TikTok Tarot Readers Are Collectively Healing the Internet
Take what resonates, and leave what doesn't. Stumble into a TikTok Live tarot reading, and even the utmost skeptics may start to notice signs and synchronicities. Readers themselves are both vessels of hope and a new order of content creators, tasked with delivering spiritual messages from across a For You page. They communicate with a collective audience waiting for guidance with bated breath, pulling from a deck of 78 cards with 78 different meanings to predict success and disappointment, true love and betrayal. A flurry of red hearts bursts in the chat to "claim" positive messages, with individuals marveling at the accuracy . . . one person out of thousands in a nondescript live stream. But as these platforms continue to grow and followers become more curious, what is it that everyone is still waiting to hear?
Miss Honey Bee, a self-described Trance Medium with close to 370K followers on TikTok, hasn't found the answer just yet, but it's not for a lack of trying. She brought her gifts to TikTok in 2020, sometimes going live for as long as nine hours a day with upward of 9,000 people watching in real time. Once live, she'll shuffle the cards and start to read, intermittently conducting personal readings for a select few and cleansing the virtual space with incense and breath work. She points out areas where the collective may be struggling and reminds her followers to ask for help when they need it, encouraging them to manifest their desired reality. "I used to just be on Live for ages just because I have the energy," she says. "Today, people won't catch me on Live for nine hours, but I channel [from] the moment I wake up, [to] the moment I go to sleep."
"People were messaging me telling me about how their lives were saved."
For Miss Honey Bee, seeing the impact of her channeled messages is one of the most rewarding parts of the job — confirmation that the internet can still be harnessed for good. "When I started doing TikTok and then started going viral, people were messaging me telling me about how their lives were saved," she says. Amid darkness, fear, and a viewership swept up in the pandemic, Miss Honey Bee's messages brought light. "I learned that the world was so loving because of the responses I got from TikTok," she says.
"I'm seeing here that the home life needs some help," Miss Honey Bee advised one follower in a TikTok Live reading. "There's room for organization, there's room for flow." For another viewer, the message was more about self-discovery and self-care. "You've got to relieve yourself of the pressure. You put a lot of pressure on yourself," Miss Honey Bee said. "Let's be a little bit kinder to ourselves as well, knowing that you're being phenomenal, OK?"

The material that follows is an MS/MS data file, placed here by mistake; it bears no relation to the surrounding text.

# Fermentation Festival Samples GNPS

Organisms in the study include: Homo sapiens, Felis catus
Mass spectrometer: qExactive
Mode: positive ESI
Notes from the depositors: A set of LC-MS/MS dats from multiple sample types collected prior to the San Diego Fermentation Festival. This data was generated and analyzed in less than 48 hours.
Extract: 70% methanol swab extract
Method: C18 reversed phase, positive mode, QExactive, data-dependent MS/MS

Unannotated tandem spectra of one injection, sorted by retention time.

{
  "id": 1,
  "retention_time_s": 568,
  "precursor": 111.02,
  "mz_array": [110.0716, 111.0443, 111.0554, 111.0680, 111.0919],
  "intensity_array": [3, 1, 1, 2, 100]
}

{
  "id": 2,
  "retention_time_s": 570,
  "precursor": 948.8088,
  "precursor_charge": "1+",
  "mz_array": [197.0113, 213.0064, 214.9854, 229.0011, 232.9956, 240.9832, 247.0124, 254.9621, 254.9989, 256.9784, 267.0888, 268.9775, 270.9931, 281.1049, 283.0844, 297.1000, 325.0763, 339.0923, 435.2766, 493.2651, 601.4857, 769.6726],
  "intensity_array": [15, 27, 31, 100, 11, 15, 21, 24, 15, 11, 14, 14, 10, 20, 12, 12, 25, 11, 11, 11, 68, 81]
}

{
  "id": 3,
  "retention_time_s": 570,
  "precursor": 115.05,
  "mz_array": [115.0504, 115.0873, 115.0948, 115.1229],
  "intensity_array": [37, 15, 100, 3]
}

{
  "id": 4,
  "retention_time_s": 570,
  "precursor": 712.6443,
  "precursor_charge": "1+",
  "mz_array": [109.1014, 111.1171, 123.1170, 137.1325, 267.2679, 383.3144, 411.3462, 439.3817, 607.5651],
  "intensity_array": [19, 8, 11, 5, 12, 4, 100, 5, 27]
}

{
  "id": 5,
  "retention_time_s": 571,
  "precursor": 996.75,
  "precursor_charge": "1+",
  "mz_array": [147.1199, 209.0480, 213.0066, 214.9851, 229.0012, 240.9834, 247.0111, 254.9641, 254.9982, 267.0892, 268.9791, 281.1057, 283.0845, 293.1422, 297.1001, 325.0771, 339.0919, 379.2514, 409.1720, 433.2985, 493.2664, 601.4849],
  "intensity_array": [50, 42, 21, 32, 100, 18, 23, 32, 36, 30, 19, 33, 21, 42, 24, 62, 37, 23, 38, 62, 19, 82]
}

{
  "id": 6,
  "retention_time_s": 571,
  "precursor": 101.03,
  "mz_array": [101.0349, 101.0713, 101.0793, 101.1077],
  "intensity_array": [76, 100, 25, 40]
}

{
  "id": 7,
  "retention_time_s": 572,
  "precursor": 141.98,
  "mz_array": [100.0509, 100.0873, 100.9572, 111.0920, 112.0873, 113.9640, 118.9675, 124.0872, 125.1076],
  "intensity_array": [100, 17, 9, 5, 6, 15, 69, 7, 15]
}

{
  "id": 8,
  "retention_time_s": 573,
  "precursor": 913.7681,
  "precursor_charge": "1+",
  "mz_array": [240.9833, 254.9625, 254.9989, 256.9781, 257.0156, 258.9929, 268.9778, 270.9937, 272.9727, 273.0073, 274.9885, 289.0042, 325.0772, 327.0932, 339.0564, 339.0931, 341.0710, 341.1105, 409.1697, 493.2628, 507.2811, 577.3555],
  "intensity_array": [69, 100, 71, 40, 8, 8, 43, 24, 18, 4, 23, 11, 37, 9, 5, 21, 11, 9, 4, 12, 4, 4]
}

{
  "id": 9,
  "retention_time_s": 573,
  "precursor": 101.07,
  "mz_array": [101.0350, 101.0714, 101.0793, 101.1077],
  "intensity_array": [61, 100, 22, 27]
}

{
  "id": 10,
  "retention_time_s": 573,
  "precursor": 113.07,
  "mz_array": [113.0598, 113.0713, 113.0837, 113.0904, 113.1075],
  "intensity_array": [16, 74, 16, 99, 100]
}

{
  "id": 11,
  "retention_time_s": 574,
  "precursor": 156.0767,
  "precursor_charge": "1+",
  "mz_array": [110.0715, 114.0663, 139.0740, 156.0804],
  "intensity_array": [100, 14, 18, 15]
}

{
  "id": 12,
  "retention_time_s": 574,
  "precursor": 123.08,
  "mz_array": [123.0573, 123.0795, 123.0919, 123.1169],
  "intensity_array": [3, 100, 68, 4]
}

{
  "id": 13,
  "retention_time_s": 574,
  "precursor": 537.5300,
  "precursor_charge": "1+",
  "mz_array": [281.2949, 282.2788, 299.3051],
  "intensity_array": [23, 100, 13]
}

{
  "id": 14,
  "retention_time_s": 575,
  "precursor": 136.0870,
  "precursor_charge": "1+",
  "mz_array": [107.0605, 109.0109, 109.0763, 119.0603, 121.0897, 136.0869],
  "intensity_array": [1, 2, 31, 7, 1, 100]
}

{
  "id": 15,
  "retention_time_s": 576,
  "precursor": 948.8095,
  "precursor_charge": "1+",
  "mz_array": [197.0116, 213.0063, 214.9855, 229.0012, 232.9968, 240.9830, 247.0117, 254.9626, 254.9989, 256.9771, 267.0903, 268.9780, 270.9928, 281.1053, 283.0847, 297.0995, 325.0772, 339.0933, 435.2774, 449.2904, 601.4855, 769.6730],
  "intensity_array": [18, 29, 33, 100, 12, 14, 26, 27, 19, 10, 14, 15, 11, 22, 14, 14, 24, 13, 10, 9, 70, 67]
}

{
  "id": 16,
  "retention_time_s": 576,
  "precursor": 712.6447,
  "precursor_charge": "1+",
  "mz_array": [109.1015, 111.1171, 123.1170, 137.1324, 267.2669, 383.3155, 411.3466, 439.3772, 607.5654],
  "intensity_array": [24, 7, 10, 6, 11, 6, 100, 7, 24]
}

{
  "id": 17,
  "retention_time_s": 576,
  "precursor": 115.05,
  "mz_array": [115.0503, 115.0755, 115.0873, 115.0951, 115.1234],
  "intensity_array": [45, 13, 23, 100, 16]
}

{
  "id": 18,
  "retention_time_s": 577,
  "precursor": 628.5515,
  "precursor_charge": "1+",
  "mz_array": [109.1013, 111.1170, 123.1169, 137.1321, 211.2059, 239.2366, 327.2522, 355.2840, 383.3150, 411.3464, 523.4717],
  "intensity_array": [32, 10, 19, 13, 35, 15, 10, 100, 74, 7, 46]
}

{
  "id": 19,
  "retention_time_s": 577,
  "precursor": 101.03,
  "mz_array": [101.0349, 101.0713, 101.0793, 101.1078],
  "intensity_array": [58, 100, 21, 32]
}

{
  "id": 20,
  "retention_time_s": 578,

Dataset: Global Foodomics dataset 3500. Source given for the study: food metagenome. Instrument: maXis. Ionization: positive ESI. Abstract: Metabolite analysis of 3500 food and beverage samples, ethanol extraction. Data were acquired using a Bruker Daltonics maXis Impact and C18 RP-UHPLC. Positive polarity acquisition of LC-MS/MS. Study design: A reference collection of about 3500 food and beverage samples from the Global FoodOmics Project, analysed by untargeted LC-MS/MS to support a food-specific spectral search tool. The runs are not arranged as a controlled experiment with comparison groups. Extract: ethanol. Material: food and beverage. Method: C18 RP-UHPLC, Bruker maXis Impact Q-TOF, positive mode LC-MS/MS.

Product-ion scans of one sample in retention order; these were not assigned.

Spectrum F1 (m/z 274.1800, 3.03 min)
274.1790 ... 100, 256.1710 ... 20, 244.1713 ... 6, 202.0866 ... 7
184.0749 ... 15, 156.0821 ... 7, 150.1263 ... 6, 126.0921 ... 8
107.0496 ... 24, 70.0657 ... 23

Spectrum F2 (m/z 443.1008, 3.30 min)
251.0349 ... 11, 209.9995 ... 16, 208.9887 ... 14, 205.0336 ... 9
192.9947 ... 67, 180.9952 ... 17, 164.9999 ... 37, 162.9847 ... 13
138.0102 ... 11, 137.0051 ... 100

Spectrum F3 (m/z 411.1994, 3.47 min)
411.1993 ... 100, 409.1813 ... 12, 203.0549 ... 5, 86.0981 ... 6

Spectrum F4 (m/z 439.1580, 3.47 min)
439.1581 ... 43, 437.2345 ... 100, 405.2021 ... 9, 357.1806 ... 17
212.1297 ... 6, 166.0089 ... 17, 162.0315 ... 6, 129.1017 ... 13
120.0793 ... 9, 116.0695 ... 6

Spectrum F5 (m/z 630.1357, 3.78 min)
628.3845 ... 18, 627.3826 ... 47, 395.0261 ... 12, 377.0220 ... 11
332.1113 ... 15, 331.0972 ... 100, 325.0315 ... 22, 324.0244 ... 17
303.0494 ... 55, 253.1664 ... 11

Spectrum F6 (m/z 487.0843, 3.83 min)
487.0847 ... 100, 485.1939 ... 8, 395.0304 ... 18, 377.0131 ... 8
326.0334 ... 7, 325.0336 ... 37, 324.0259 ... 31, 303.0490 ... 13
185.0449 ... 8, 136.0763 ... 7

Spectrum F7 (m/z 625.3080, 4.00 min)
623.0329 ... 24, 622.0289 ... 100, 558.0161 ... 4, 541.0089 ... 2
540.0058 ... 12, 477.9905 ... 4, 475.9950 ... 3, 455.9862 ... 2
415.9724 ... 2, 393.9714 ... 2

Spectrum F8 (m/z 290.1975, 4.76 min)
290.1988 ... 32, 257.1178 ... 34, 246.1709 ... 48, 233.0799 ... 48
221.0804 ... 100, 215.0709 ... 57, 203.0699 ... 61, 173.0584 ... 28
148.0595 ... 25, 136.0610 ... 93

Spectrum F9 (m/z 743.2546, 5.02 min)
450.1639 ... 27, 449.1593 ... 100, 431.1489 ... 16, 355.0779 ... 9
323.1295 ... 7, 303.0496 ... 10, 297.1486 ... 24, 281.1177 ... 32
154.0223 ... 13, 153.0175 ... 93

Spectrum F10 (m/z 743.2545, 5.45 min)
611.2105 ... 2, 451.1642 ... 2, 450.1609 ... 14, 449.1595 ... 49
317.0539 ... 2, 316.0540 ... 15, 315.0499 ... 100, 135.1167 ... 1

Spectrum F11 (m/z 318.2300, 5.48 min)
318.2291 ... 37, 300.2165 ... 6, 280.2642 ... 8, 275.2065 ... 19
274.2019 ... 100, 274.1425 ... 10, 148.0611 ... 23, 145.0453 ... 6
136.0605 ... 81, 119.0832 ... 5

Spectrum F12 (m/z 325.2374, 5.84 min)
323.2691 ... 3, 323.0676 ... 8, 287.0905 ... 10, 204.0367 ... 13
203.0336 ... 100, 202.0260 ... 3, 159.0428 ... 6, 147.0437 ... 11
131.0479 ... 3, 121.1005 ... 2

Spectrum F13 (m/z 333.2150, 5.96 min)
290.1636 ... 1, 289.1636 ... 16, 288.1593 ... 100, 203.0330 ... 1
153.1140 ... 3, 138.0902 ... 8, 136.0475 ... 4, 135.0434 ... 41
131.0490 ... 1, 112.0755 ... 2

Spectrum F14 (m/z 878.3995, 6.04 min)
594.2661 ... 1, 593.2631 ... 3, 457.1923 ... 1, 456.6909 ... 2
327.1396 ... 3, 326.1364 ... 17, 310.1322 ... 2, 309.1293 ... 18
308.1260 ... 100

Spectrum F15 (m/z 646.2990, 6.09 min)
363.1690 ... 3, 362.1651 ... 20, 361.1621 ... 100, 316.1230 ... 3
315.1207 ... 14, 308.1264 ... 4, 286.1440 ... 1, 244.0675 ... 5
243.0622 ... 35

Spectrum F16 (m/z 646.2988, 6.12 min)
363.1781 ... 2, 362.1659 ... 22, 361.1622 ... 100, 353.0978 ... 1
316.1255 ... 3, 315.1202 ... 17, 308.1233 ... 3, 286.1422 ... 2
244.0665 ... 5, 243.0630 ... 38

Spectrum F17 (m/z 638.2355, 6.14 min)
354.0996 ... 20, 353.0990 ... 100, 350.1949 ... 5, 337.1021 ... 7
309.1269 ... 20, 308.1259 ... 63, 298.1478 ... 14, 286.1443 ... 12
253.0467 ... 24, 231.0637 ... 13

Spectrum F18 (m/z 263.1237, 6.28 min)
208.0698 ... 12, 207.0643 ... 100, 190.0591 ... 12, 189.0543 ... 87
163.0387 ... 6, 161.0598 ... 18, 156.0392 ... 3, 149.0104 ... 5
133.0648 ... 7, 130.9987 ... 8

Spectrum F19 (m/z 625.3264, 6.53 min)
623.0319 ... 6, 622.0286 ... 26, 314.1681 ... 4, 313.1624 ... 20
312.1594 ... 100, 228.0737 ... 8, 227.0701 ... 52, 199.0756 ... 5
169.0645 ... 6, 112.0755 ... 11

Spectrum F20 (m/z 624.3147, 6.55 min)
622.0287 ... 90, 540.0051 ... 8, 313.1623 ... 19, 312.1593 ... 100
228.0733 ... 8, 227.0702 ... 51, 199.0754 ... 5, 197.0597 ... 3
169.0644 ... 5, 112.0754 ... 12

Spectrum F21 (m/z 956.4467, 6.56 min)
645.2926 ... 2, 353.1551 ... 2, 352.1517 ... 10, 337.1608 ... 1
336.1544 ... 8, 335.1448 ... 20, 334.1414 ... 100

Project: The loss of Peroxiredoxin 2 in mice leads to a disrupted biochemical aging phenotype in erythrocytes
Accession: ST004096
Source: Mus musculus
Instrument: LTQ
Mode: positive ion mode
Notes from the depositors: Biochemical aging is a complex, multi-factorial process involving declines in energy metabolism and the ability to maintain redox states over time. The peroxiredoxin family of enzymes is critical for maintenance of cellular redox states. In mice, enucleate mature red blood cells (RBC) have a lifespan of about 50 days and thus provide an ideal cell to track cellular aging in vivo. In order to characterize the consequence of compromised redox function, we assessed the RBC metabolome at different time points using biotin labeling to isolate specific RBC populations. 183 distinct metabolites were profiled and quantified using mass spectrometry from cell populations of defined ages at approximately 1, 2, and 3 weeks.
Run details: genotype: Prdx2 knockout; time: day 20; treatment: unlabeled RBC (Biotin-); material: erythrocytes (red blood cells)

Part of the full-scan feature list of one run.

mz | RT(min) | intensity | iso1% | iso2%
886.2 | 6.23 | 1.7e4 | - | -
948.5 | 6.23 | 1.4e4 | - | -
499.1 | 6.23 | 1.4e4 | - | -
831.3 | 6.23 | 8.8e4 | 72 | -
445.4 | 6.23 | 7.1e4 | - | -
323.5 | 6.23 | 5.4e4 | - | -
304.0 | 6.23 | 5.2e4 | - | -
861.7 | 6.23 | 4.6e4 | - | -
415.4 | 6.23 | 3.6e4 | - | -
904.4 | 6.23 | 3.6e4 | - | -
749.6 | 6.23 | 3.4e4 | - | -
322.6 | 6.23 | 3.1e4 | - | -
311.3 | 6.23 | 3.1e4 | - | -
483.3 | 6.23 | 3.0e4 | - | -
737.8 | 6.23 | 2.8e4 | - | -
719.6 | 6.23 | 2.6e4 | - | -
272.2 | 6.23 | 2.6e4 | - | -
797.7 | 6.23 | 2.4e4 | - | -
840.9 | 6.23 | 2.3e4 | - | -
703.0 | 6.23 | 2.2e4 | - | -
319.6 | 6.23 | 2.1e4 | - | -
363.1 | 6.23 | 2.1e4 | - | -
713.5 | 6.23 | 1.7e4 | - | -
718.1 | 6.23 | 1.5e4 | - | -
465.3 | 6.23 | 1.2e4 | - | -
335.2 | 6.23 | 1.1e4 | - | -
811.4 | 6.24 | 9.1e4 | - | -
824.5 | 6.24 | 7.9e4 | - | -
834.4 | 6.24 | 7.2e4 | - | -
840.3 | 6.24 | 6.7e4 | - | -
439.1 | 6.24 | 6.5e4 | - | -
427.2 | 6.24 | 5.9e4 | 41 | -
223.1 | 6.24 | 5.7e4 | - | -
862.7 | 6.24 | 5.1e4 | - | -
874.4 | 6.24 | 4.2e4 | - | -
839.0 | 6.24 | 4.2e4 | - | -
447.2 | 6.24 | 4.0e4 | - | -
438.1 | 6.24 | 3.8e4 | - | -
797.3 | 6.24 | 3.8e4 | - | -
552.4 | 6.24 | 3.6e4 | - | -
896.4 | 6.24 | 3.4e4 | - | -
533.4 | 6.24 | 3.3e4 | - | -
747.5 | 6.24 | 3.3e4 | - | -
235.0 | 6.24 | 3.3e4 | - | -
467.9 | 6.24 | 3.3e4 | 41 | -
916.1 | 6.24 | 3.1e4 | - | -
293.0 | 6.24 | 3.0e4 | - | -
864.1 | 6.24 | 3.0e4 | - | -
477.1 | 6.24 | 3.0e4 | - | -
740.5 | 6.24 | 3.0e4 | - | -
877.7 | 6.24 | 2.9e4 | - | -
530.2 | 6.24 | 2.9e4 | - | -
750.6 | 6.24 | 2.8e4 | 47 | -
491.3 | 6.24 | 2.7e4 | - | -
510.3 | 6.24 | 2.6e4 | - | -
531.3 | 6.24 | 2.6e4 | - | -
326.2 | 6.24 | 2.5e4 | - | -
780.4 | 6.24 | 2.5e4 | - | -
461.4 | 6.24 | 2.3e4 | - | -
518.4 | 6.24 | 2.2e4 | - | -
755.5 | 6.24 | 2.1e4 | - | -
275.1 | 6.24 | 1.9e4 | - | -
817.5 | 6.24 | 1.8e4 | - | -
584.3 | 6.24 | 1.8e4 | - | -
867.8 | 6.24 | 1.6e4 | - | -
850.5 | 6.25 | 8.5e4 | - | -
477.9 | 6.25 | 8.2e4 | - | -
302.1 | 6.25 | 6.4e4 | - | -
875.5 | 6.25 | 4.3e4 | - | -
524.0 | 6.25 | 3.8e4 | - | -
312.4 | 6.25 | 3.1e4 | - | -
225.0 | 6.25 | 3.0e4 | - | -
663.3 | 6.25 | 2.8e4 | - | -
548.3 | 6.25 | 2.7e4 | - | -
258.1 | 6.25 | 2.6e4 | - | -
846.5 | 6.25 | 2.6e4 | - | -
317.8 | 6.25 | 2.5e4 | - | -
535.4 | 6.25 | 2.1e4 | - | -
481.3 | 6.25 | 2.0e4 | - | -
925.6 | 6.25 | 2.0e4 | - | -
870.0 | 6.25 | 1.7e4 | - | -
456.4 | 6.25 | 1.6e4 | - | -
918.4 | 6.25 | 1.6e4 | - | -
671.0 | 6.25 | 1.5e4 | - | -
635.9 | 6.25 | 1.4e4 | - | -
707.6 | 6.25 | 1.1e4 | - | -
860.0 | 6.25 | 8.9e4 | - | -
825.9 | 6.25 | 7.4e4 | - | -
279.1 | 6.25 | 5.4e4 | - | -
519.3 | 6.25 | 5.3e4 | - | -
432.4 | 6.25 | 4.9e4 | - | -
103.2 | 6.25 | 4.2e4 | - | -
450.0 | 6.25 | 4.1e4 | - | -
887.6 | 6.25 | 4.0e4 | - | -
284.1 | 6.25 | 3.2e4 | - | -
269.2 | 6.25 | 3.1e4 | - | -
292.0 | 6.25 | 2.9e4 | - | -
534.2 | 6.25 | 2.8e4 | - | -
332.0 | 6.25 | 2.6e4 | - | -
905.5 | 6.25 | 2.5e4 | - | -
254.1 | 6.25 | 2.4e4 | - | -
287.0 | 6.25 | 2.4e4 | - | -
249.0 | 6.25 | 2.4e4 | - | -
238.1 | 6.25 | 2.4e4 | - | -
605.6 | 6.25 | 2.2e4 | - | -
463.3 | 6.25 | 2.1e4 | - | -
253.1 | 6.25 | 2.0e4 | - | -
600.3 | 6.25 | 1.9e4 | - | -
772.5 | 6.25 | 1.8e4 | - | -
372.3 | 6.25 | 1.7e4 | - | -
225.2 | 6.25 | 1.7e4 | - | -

Despite all the good that's come from readers like Miss Honey Bee, many aspects of tarot remain misunderstood. Outsiders confuse the practice with black magic, beseeching tarot readers to repent in comments sections. Others simply aren't convinced, calling believers delusional for putting so much trust in a stranger (let alone their cards). "One-hundred percent, what people say as soon as they hear tarot cards: 'Oh, that's the devil,' 'Oh, that's witchcraft,' 'Oh, you're a witch,' 'You're crazy,'" says Rashida, known as ShiTheMedium on most social platforms. "I know that I'm not crazy. I know that my intuition is spot on."
The reality is that tarot began not as an occult practice but as a game played in Italy in the 1400s. Tarot cards — first known as "trionfi" and later "tarocchi" — were ascribed a more spiritual meaning in late 18th century France, after a French clergyman named Antoine Court de Gebelin wrote an essay explaining tarot's esoteric uses and connecting the cards to Egyptian mythology. Tarot was then used by fortune tellers to help answer specific questions.
Reading for thousands on TikTok is a lot different than reading for an intimate secret society in the 1700s. Instead of addressing just one person's inquiry, online tarot readers communicate more general subject matter for their collective viewers, encouraging people to apply the messages as they see fit. Surprisingly, most of the tarot readers we spoke to agreed that speaking to a collective isn't as overwhelming as you might think . . . so long as you can handle the energy.
"I'm very connected with my third eye, so I get sent images," tarot reader and content creator Soledad says in reference to channeling online. On her page, Soledad offers clarity regarding true intentions, hidden feelings, and whether it's time to move on. "I can see people's energies, so it hasn't been difficult for me, connecting with people," she continues.
That said, the process can eventually take a toll. "It can be draining as you feel the eyes of so many upon you," says Blake, another tarot reader known as DivinelyStalked on TikTok. "There are people who take the time to comment negative things, and you just have to learn to ignore them and deliver the message no matter what, because somebody needs to hear it."
Rashida counts herself as one of these somebodies. She was initially drawn to tarot during a difficult time in her life and regularly watched online tarot readers like Stars by Jada and Death and Rebirth Tarot. "I would watch them literally every day when I was going through what I was going through, and they gave me hope," she says. "Something was like, 'Get some cards. Get some cards.'"
While there's no guarantee every reading on your FYP will resonate perfectly, there are still some messages we all deserve, regardless of circumstance. "Everyone's going through things," Rashida says. "People need light. People need love." It doesn't take cards to know that.